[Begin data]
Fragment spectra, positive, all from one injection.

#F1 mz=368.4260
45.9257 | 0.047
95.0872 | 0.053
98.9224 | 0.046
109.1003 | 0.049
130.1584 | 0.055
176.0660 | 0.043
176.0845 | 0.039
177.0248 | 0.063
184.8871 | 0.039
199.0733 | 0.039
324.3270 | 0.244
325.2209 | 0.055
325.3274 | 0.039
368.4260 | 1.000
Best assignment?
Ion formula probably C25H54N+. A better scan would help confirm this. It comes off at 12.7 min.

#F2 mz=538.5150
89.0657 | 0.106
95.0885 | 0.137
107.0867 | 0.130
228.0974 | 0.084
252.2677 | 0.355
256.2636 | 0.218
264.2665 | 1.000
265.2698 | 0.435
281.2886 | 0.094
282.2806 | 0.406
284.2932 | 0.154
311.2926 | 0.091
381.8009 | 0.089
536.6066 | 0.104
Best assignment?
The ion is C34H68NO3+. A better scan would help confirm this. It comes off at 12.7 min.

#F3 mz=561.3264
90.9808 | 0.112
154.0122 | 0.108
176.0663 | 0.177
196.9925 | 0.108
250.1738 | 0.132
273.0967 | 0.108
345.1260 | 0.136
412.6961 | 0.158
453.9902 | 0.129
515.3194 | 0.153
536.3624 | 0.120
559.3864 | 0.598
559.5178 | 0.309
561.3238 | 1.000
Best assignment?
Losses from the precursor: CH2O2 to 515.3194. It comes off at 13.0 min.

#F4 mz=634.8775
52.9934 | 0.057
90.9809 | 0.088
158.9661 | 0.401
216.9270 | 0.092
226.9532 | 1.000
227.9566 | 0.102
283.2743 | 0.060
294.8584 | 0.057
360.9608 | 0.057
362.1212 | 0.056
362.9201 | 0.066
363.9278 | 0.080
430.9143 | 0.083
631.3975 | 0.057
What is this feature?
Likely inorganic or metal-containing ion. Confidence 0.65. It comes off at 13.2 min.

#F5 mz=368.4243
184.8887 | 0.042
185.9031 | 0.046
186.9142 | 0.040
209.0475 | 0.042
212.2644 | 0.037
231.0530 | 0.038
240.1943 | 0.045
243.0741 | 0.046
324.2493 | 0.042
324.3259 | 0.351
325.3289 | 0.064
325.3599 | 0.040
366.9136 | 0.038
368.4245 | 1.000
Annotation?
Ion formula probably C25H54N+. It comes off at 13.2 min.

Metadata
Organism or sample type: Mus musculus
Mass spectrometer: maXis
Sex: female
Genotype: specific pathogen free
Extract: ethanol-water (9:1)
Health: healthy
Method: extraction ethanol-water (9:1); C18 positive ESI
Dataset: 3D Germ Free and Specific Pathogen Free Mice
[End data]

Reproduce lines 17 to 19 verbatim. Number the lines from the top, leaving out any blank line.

Best assignment?
Ion formula probably C25H54N+. A better scan would help confirm this. It comes off at 12.7 min.

#F2 mz=538.5150